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Apple ordered to pay up to $14.5 billion for illegal tax benefits in Ireland


The bill is getting quite expensive as the European Commission has just released a statement saying that Apple has benefited from illegal tax benefits in Ireland for its European operations. The commission says that Ireland must recover the “illegal aid” — it is worth $14.5 billion (€13 billion).

The debate over European taxes has been an ongoing issue for the past few years. While it’s not illegal to choose Ireland as your main country for your European headquarter, Ireland has gone one step further and granted tax benefits for Apple specifically. This is unfair for other companies headquartered in Ireland and Commissioner Margrethe Vestager has decided that it’s illegal and Apple must repay these tax benefits.

“Member States cannot give tax benefits to selected companies – this is illegal under EU state aid rules,” Vestager wrote. “The Commission’s investigation concluded that Ireland granted illegal tax benefits to Apple, which enabled it to pay substantially less tax than other businesses over many years. In fact, this selective treatment allowed Apple to pay an effective corporate tax rate of 1 per cent on its European profits in 2003 down to 0.005 per cent in 2014.”

In particular, Apple has optimized its tax structure by creating a company that only exists on paper. Apple Sales International and Apple Operations Europe, two Irish-based subsidiaries of Apple Inc., attributed the vast majority of their profit to a “head office.” This head office isn’t based in any country on earth, under the sea, or anywhere. So this profit remained untaxed for year, greatly lowering the effective tax rate.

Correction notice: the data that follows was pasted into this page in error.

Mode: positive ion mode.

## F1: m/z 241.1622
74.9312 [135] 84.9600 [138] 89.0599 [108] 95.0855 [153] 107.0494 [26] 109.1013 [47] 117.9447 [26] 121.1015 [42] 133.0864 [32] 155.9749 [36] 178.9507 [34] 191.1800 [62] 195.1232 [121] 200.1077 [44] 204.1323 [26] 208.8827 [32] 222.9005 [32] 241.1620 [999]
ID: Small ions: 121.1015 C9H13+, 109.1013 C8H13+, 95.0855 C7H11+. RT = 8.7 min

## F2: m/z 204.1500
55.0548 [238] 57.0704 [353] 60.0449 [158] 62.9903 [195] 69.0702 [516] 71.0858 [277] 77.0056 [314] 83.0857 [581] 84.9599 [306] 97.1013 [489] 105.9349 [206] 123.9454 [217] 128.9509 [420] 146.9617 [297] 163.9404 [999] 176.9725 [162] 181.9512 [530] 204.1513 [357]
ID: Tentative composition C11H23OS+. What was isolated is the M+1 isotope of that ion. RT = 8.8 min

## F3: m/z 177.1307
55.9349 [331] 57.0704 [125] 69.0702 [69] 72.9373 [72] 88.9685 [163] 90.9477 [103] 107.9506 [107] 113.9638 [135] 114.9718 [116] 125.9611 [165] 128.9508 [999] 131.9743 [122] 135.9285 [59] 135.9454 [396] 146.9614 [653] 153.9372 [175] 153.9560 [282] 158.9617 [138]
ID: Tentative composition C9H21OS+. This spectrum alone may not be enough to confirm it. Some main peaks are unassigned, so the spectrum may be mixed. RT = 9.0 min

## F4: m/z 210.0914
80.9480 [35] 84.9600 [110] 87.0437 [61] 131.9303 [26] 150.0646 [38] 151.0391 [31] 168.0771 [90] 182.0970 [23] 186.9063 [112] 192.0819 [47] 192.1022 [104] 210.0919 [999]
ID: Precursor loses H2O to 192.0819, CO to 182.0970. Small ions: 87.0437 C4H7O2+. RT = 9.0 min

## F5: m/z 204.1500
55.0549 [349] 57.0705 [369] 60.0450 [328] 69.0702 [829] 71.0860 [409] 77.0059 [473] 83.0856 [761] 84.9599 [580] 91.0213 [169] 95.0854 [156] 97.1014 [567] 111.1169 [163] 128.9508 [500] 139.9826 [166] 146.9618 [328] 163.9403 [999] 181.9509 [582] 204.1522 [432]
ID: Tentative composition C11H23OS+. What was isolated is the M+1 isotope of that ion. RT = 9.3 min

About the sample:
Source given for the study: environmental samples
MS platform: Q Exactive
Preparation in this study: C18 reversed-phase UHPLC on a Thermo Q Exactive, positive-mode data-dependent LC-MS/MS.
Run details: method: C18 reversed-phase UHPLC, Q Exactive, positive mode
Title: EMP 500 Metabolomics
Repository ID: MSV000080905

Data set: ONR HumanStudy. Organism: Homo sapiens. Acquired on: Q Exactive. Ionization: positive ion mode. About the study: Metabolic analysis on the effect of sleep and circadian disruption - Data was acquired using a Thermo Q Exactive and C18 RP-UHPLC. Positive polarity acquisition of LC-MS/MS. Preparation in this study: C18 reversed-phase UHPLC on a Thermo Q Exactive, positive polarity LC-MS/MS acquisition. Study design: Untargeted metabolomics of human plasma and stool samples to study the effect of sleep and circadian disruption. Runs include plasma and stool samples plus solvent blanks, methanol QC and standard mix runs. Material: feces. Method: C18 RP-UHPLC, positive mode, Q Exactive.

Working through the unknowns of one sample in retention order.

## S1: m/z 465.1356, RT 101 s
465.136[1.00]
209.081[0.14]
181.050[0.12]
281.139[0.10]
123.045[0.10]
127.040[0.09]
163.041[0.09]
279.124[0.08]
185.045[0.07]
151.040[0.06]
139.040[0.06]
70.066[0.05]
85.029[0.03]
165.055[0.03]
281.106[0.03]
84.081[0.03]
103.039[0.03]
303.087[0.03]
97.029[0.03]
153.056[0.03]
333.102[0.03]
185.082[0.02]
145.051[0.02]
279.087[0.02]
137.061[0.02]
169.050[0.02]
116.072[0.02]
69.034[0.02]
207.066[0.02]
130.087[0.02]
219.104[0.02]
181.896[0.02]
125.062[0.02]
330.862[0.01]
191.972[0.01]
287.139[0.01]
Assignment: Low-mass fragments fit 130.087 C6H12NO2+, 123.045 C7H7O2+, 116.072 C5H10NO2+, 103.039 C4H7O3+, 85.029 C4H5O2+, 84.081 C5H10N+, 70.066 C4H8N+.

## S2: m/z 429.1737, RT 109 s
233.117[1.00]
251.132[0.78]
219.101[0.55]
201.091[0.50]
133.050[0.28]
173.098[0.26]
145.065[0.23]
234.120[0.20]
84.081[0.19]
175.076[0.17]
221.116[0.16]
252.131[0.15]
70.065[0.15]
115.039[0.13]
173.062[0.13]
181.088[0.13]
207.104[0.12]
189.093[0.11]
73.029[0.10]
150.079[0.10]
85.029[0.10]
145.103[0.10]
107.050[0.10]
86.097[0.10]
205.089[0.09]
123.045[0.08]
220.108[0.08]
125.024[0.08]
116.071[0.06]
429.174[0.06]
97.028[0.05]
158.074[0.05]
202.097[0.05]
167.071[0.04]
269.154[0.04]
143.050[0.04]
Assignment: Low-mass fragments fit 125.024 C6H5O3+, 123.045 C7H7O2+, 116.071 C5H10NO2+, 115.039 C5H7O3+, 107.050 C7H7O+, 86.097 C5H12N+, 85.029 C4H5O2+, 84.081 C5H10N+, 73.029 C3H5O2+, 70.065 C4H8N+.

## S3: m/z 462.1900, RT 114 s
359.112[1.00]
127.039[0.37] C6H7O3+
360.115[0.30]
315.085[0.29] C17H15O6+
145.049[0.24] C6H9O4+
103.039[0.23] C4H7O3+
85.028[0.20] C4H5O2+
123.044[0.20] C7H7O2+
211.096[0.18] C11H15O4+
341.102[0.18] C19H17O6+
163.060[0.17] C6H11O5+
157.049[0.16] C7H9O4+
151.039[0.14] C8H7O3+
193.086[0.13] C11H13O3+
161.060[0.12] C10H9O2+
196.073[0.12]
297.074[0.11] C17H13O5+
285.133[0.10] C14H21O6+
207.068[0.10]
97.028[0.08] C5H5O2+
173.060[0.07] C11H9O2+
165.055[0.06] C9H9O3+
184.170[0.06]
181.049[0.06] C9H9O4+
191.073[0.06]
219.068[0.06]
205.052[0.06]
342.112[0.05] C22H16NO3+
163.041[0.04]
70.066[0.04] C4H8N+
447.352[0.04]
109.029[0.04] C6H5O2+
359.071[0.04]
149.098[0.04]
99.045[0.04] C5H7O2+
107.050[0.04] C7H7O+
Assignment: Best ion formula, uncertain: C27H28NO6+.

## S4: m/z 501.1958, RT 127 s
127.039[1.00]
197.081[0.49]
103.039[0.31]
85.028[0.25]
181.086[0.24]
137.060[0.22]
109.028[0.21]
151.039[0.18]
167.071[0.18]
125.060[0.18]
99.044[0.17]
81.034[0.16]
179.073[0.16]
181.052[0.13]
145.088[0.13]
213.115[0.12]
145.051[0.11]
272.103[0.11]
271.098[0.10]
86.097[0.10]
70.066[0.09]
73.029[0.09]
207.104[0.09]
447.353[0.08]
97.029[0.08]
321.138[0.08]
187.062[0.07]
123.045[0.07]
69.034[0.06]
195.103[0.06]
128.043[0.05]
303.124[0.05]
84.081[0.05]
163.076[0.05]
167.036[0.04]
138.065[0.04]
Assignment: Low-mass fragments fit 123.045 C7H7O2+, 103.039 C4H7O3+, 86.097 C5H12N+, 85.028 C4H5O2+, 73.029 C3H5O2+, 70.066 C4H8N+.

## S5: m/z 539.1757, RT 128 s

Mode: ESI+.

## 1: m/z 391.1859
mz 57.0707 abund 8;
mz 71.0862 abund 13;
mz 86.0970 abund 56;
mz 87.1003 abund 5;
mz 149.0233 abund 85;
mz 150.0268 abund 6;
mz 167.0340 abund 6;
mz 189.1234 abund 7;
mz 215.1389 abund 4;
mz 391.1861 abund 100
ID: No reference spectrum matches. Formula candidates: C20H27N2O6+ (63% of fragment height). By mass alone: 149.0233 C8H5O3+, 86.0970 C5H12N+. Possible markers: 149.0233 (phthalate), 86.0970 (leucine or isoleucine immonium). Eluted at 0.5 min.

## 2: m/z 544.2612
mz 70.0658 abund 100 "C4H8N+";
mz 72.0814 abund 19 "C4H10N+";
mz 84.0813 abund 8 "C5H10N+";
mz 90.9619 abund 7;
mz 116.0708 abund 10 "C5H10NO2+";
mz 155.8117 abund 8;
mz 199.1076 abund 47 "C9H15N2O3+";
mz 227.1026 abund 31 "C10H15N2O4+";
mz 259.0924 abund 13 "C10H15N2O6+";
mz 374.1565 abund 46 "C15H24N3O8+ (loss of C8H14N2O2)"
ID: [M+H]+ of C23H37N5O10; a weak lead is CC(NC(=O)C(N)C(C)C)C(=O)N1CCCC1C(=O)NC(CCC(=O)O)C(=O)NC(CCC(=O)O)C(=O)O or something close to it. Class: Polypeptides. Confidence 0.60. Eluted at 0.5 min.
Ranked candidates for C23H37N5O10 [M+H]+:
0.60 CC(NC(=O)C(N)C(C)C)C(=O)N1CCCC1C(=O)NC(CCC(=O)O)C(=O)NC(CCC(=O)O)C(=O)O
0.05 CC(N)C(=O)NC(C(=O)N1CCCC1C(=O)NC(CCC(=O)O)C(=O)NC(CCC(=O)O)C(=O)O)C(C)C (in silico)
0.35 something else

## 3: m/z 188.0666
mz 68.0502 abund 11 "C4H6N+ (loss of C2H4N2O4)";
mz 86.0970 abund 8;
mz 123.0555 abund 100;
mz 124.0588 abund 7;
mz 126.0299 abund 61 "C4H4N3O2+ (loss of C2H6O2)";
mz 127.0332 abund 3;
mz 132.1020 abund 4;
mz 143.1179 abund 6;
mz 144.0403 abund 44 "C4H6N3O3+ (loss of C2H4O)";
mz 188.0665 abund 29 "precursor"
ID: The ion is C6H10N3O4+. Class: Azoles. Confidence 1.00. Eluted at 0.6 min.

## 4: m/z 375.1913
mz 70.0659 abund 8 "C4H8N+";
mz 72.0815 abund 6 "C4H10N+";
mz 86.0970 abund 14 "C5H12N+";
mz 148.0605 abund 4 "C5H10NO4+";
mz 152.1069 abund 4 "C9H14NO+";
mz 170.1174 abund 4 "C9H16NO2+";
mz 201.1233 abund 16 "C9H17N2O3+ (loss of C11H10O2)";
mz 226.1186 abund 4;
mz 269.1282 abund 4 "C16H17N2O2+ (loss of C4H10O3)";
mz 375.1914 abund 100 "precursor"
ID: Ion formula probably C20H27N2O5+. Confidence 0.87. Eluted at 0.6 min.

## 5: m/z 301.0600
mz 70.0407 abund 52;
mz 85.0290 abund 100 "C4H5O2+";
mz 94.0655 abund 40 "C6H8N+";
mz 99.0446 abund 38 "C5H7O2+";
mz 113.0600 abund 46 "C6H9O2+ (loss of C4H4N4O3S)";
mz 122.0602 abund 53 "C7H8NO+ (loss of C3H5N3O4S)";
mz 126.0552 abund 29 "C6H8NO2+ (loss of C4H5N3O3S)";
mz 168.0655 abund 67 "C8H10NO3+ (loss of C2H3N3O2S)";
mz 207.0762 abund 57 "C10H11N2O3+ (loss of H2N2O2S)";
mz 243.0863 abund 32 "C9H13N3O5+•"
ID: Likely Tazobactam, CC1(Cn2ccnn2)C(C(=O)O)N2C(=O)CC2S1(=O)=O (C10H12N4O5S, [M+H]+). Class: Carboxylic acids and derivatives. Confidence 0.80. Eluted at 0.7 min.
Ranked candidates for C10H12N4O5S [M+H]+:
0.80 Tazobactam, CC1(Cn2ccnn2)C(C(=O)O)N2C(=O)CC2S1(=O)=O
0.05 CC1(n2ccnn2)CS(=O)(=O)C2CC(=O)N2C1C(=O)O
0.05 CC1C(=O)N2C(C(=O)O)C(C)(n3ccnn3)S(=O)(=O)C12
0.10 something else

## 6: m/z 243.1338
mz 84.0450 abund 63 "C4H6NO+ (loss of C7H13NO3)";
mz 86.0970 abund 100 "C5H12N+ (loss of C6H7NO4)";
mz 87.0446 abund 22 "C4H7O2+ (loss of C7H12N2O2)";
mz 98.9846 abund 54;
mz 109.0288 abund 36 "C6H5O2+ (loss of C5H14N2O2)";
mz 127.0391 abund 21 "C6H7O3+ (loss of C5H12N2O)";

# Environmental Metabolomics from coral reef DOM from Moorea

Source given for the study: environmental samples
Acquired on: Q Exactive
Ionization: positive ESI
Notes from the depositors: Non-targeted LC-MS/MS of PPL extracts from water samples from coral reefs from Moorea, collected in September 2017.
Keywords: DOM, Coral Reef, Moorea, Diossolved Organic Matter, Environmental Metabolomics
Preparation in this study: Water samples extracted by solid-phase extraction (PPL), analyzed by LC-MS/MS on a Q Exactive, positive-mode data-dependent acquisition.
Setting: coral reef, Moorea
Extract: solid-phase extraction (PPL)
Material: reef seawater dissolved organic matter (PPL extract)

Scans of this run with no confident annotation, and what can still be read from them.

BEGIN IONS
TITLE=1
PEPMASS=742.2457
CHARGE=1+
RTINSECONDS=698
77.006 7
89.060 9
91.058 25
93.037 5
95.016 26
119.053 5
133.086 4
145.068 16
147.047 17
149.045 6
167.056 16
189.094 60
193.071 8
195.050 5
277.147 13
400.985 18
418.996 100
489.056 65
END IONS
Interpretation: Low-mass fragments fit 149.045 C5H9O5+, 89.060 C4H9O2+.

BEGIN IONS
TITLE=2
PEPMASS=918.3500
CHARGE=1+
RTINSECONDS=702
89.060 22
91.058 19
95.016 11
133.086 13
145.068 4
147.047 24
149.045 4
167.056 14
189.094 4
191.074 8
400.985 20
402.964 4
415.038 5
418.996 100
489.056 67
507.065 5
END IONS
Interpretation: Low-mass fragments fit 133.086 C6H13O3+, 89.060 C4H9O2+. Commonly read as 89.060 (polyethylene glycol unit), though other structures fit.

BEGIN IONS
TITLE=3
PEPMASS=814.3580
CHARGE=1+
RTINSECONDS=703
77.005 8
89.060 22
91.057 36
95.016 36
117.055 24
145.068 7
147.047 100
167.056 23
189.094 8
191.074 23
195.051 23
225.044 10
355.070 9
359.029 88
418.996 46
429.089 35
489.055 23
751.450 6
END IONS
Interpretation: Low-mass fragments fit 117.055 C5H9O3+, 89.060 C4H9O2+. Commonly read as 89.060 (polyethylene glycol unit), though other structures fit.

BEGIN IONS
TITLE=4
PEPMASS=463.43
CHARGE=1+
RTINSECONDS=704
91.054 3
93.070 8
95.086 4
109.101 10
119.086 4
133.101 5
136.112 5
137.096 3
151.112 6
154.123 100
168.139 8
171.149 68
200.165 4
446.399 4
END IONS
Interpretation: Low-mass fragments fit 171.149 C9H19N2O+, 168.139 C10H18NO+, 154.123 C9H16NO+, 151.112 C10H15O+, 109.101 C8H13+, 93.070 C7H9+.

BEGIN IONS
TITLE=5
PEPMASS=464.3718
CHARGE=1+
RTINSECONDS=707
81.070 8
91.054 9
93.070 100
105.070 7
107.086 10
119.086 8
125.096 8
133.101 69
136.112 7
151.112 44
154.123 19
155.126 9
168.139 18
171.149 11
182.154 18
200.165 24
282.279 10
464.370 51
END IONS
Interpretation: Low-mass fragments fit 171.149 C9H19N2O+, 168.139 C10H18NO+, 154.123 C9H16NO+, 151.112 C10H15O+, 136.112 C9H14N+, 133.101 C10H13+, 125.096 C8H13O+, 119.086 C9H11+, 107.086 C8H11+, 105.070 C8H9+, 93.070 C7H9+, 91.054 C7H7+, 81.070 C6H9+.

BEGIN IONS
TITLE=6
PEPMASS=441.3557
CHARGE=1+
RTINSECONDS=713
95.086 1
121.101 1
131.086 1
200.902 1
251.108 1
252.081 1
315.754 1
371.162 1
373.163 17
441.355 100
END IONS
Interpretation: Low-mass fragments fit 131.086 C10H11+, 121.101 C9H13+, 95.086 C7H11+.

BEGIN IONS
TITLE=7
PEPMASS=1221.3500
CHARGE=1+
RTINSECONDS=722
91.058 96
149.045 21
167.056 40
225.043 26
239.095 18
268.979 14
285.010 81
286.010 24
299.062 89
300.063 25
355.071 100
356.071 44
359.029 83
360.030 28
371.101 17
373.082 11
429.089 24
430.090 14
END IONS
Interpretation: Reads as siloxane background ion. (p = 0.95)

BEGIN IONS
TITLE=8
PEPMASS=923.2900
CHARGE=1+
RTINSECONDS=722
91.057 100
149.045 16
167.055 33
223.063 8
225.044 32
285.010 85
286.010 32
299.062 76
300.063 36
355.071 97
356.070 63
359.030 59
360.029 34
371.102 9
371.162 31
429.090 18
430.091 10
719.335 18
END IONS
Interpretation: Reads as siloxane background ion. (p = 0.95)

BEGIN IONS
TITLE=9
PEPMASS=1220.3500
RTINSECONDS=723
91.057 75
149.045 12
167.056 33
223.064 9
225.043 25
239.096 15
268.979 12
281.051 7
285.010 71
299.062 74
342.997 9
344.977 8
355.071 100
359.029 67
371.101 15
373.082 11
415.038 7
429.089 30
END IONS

While the total amount of the fine isn’t clear just yet, the European Commission says that Apple has benefited from $14.5 billion in tax benefits. The Commission has the power to fine Apple for a ten-year period preceding the first request for information in 2013. So Apple is getting fined for the period from 2003 to 2014 and also owes interests. Apple and the Irish government could negotiate a deal and the company could end up paying less than that. Apple will also probably contest the decision. Apple changed its structure in Ireland in 2015, so the company now complies with the taxation law in Europe.

Of course, Apple already has a ton of money outside of the U.S., sitting there and doing nothing. During its last earnings report, the company reported $231.5 billion in cash on hand. A significant portion of this big pile of cash is unrepatriated foreign earnings as the U.S. taxes foreign profit just like domestic profit. Paying back Ireland shouldn’t be an issue.

But today’s decision still raises an important question. Should the European Commission chase companies that build complicated schemes to lower their effective tax rates in Europe? Or should the European Union harmonize its corporate tax structure so that companies pay the same amount in all European countries?

Today’s fine is the result of an investigation that started in June 2014. Other American companies are currently being investigated for tax non-compliance — Google’s parent company Alphabet, Starbucks and McDonald’s could be next.

Featured Image: Julie Jacobson/AP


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